PCI – Going Beyond the Standard: Part 11, Vulnerability Management

For those of you errr… fortunate enough to be have been performing PCI assessments as long as I have, you will have noticed the ‘progress’ the DSS has made in terms of turning ‘just patching’ into more of a risk based approach to threats. Yes, it’s about time, and no, it has not gone far enough to be truly effective, but it should go to show just how important this subject is.

v1.1 of the DSS didn’t contain the phrase ‘risk-based’ at all, v1.2 and v2.0 say that organisations “MAY consider applying a risk-based approach to prioritise their patch installations.”, then finally in v3.0 says; “6.1 Establish a process to identify security vulnerabilities, using reputable outside sources for security vulnerability information, and assign a risk ranking (for example, as “high,” “medium,” or “low”) to newly discovered security vulnerabilities.

This only took 8 years.

Unfortunately, it’ll be 3 more years before they can make any additional improvements, and when you consider how far they are already behind, and the rapidly worsening threat landscape, you simply cannot afford to do the PCI minimums here.

Vulnerability Management is the overarching process whereby a significant number of other processes are combined into a method for the never-ending examination and remediation of threats to your business. Everything from risk assessment, to asset management, to configuration standards, to change control, to patching, to vulnerability scanning to penetration testing, to monitoring and incident response, all combine into a life cycle of knowing your business goals, and enabling both IT and the business side to get there safely.

REAL Governance in other words.

I have already explained [hopefully] why Risk Assessment s and Asset Management are the starting points for a proper vulnerability management program. The rest of my list below will get their own post in due course, but here’s why they are included here:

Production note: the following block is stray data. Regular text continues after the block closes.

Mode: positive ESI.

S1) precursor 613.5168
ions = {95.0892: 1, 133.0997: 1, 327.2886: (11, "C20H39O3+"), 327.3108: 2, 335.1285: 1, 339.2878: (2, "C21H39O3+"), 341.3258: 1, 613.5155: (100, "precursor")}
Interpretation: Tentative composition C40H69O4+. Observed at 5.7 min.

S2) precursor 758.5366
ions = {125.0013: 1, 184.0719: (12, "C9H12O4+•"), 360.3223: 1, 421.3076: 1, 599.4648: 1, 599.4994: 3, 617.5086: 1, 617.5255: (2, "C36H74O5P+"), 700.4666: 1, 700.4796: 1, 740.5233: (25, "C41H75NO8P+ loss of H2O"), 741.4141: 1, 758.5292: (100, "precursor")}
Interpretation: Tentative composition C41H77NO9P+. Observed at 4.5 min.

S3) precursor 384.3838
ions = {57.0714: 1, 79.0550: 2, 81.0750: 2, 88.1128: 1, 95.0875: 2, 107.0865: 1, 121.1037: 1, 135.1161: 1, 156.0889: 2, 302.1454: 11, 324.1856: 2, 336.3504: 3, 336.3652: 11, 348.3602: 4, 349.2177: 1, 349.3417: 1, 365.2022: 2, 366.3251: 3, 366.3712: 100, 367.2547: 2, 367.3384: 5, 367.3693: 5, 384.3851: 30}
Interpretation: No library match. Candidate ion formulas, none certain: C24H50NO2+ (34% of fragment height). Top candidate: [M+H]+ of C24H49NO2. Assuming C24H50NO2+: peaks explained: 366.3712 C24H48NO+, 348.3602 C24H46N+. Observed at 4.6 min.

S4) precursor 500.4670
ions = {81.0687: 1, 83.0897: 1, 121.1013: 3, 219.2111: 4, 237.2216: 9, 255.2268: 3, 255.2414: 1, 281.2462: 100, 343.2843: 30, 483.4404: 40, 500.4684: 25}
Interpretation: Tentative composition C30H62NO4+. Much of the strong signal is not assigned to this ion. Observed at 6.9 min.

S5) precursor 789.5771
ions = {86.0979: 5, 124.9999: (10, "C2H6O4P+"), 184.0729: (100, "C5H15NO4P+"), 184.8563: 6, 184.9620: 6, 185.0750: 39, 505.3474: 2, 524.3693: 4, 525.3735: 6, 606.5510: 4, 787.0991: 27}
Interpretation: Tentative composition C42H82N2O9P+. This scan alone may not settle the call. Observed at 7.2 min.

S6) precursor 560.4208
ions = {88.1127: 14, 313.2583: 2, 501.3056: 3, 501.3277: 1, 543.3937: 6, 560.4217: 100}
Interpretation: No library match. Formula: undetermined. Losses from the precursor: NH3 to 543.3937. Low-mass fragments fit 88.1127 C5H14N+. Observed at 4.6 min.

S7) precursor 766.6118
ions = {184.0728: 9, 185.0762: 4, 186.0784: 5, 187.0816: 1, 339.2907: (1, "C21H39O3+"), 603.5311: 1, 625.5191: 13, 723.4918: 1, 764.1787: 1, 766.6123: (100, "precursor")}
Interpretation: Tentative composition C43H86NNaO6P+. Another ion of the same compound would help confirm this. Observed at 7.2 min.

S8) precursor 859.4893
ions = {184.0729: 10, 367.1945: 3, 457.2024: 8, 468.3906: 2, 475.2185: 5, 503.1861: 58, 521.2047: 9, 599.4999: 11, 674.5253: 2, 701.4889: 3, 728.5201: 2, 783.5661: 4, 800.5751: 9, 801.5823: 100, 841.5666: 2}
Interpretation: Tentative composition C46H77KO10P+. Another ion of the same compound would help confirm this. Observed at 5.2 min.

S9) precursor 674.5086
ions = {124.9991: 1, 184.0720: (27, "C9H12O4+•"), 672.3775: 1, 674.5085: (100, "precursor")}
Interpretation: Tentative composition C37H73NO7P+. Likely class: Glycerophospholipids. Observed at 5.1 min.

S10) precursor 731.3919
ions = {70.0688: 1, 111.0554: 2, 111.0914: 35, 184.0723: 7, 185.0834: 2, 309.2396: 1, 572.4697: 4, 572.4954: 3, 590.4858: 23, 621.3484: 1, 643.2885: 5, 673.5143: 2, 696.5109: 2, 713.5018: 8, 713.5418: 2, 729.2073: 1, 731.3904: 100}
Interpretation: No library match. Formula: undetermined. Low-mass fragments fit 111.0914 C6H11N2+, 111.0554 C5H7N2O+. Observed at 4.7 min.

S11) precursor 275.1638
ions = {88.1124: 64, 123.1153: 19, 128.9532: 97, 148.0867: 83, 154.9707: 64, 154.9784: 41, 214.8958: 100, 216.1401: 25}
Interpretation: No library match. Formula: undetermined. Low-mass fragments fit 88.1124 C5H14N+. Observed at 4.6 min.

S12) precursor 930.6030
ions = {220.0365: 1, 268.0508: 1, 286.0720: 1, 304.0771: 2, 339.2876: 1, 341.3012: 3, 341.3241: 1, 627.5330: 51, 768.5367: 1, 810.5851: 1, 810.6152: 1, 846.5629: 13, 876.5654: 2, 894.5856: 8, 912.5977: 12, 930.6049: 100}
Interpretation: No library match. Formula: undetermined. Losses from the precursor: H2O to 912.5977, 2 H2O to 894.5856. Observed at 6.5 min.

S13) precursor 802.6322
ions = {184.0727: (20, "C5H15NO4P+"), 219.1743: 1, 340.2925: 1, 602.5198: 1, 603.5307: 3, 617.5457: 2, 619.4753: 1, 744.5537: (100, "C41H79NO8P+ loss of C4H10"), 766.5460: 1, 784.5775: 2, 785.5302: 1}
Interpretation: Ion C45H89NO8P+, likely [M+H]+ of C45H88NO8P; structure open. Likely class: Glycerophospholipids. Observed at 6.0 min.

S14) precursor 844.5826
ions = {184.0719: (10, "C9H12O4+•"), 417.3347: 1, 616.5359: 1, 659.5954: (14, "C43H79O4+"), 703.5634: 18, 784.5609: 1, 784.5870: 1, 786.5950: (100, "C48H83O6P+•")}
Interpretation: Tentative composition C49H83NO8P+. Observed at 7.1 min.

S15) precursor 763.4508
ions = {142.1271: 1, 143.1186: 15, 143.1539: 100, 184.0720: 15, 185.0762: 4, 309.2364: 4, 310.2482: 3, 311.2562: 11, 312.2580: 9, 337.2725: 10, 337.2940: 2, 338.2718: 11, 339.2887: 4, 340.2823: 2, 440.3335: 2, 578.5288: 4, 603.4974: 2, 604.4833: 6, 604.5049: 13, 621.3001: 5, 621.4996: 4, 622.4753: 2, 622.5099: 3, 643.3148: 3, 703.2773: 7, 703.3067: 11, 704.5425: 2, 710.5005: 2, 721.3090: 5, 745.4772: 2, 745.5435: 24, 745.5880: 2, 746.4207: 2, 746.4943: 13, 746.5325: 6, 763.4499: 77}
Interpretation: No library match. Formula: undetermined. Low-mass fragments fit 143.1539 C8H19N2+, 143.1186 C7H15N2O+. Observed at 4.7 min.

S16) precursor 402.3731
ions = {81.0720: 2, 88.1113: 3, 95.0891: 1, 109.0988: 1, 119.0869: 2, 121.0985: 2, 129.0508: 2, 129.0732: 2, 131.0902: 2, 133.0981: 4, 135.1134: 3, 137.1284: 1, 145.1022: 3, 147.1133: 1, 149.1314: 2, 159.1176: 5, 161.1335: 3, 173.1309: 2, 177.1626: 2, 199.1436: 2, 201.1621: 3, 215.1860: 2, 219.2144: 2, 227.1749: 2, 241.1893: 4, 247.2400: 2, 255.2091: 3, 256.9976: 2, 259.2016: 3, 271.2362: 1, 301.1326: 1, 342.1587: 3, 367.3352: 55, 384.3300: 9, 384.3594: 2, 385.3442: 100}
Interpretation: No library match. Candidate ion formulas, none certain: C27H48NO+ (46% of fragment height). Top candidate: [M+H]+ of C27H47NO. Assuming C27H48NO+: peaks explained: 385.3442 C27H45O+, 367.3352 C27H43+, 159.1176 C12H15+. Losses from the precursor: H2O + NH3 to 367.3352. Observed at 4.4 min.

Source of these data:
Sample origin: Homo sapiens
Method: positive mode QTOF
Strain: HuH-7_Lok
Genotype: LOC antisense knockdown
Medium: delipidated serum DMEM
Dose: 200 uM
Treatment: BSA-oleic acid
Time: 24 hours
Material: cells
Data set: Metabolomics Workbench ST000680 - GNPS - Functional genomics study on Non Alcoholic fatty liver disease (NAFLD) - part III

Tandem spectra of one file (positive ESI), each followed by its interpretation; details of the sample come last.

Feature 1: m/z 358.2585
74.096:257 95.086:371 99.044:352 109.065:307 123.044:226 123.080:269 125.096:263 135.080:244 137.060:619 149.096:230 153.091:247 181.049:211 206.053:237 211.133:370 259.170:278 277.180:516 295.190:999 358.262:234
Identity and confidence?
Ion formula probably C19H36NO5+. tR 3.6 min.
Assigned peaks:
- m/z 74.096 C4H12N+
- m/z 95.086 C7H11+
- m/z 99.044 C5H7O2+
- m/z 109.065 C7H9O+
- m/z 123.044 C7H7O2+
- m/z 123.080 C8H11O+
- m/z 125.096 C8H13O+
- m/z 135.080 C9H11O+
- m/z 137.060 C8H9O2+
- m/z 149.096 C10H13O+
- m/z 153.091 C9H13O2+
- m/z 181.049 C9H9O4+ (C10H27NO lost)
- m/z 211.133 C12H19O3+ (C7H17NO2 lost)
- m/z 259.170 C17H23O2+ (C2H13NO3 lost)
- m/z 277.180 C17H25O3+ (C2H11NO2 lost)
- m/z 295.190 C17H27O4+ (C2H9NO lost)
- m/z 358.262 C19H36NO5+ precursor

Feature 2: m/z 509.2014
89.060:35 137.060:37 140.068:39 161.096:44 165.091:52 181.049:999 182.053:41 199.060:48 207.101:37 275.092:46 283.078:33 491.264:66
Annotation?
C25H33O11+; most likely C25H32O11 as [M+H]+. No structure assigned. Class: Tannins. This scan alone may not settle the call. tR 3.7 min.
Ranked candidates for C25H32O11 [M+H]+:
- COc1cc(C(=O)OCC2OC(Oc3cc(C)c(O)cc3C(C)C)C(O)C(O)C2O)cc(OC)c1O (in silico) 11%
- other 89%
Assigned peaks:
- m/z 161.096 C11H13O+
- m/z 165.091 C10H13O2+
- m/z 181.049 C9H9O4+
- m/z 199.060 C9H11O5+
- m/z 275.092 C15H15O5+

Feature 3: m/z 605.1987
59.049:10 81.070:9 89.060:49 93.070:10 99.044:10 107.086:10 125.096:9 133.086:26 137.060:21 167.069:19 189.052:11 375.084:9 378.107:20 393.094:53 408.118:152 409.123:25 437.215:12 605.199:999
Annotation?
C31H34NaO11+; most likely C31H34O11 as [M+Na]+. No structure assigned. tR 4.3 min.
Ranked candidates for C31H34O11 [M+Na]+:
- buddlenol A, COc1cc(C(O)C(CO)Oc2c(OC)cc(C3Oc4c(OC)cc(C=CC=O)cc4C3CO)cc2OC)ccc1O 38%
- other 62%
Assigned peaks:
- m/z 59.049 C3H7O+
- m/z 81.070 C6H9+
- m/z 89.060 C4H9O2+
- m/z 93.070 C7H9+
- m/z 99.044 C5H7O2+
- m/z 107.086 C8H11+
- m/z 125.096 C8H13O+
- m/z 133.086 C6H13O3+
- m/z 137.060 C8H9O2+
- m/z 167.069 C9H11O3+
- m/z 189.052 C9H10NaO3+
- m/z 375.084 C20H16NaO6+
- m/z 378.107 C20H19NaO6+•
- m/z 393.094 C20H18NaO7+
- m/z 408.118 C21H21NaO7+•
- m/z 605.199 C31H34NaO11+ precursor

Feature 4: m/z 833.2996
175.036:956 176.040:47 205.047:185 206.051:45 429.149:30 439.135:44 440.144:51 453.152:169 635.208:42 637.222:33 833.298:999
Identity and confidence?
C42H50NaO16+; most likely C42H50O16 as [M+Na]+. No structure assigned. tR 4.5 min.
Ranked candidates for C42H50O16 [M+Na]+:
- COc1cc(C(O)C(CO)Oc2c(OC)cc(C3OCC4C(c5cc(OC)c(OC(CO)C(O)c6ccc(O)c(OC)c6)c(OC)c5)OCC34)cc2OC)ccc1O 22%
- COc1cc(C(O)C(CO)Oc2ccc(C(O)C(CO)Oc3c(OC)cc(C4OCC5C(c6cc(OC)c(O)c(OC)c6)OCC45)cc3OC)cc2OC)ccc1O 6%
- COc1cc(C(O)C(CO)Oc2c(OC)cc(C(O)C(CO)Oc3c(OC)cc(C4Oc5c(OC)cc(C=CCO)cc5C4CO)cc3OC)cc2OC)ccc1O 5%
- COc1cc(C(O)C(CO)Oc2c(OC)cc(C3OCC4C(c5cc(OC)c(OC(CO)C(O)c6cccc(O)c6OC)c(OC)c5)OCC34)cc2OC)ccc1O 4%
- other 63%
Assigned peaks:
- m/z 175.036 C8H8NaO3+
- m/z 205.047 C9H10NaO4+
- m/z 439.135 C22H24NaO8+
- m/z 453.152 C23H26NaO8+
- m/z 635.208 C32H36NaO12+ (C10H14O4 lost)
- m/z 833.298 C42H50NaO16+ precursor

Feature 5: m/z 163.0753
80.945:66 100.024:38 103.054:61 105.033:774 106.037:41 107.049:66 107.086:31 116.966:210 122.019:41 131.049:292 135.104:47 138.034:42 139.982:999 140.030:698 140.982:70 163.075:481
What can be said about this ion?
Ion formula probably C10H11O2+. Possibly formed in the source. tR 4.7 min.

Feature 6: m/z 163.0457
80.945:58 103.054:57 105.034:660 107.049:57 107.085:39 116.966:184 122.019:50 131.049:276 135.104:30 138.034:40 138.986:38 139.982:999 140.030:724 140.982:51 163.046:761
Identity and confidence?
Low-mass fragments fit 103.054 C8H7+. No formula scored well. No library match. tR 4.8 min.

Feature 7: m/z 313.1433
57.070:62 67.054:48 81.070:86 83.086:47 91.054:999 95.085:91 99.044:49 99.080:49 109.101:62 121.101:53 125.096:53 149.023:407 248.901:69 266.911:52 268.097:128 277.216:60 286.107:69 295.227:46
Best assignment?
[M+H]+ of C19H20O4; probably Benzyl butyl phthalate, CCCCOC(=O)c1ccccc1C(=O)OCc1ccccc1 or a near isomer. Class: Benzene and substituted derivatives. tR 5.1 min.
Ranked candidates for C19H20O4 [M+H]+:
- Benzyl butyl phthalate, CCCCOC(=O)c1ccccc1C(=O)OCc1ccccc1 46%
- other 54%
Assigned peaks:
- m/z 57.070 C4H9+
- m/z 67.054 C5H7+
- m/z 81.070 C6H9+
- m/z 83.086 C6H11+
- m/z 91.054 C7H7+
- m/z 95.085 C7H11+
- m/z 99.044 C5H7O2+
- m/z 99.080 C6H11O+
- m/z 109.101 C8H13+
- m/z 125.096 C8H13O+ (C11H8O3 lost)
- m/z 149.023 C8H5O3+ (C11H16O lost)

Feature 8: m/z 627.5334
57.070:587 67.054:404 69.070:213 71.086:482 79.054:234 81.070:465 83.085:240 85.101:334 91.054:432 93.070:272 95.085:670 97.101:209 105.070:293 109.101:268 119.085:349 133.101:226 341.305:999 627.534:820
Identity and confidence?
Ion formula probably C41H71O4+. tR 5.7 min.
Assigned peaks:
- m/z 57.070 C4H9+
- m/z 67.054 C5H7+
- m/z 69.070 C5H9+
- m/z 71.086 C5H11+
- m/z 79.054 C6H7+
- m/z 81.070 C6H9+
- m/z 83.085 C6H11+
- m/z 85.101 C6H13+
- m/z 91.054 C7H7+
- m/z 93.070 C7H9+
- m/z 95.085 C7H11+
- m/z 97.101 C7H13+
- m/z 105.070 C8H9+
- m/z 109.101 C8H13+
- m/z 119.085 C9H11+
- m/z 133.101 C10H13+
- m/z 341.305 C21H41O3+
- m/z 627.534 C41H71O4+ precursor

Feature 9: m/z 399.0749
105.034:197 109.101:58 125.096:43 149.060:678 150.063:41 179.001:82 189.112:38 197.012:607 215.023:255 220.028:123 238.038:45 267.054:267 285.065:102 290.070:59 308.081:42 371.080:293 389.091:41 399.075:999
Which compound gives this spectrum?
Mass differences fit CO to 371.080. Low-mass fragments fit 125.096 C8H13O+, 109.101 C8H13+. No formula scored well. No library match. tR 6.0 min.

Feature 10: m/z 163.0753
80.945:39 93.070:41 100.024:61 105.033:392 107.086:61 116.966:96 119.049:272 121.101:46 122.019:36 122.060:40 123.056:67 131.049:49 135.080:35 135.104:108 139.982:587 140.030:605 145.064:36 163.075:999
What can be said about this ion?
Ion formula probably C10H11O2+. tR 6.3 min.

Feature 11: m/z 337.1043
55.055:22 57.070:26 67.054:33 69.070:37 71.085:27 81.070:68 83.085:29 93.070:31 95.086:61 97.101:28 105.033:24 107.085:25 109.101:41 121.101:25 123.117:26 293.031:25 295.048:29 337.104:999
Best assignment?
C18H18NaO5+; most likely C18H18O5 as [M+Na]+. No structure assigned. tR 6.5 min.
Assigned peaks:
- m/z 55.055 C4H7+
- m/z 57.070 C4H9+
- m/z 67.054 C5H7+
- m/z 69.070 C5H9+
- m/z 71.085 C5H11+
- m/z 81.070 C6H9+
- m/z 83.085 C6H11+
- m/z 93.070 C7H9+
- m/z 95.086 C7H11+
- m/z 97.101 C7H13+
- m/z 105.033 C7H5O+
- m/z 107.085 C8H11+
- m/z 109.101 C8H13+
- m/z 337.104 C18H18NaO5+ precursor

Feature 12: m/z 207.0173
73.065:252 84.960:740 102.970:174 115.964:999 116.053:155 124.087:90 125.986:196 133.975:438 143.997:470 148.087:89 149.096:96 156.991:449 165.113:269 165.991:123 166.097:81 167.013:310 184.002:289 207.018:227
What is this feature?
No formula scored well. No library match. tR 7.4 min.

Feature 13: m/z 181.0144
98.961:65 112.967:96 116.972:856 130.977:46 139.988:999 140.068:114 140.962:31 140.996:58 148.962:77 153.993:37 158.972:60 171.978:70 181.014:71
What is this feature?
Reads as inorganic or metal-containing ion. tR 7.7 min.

1. Configuration Standards – No point trying to manage risk on something that is fundamentally flawed. Don’t get these right and all the vulnerability scanning and penetration testing in the world isn’t going to help. Not to mention your logging and monitoring would be so inundated with false positives as to be rendered ineffective;
  2. Change Control – Without VERY robust change control even the best initial set-ups can become rapidly insecure. Why make things easier for the bad guys?;
  3. Patching – For the longest time the PCI DSS focused on the patching of systems, and insisted that all relevant, critical security patches be installed within 30 days. This completely missed the point, and while patching is an important aspect of vulnerability management, relying on reactive security measures is like taking aspirin for a broken leg;
  4. Vulnerability Scanning & Penetration Testing – I lump these two together not because they are so similar (they aren’t), but because they are complimentary and fall within the same category; Testing. The cycle of constant improvement cannot be maintained if you aren’t testing your security controls and processes in some way. Test, fix, test again, repeat forever;
  5. Monitoring – For every second of the day, your systems are providing information relevant to their health and security. Ignore these events, or fail to properly interpret these events and you have negated any ability you have to prevent a minor incident from becoming a worse. Unless you are able to baseline a ‘known-good’ environment, you have no idea what ‘bad’ is;
  6. Incident Response (and Disaster Recovery) – In theory, you should never need Disaster Recovery if your Incident Response is as good as it should be. Without all of the above in place, you don’t have the ability to perform either well.

One of the most common complaints I get from clients is that previous QSAs have insisted that relevant, critical security patches are installed within 30 days. Yes, that’s what the PCI DSS says, but the only reason I can see that this should be a problem is if your Vulnerability Management process is so poor that you cannot show your QSA how installation within one month is actually MORE risky than to not.

There can be many reasons for this, but the inability to test patches and/or get them rolled-out in time are not excuses I would accept.

I have yet to see Vulnerability Management done well, in ANY organisation I have assessed. The pro-active life cycle approach to security, while very difficult to set-up, is nevertheless very simple and far cheaper in the long run that a reactive one. My analogy for this is that it will take me a year before I’m fit enough to ever run a marathon again, but if I had just MAINTAINED my fitness from the last one, it would be a hundred times easier.

The only things in security that stay the same are the basic good practices, vulnerability management is one of those basics.

[If you liked this article, please share! Want more like it, subscribe!]

If you think I'm wrong, please tell me why!

This site uses Akismet to reduce spam. Learn how your comment data is processed.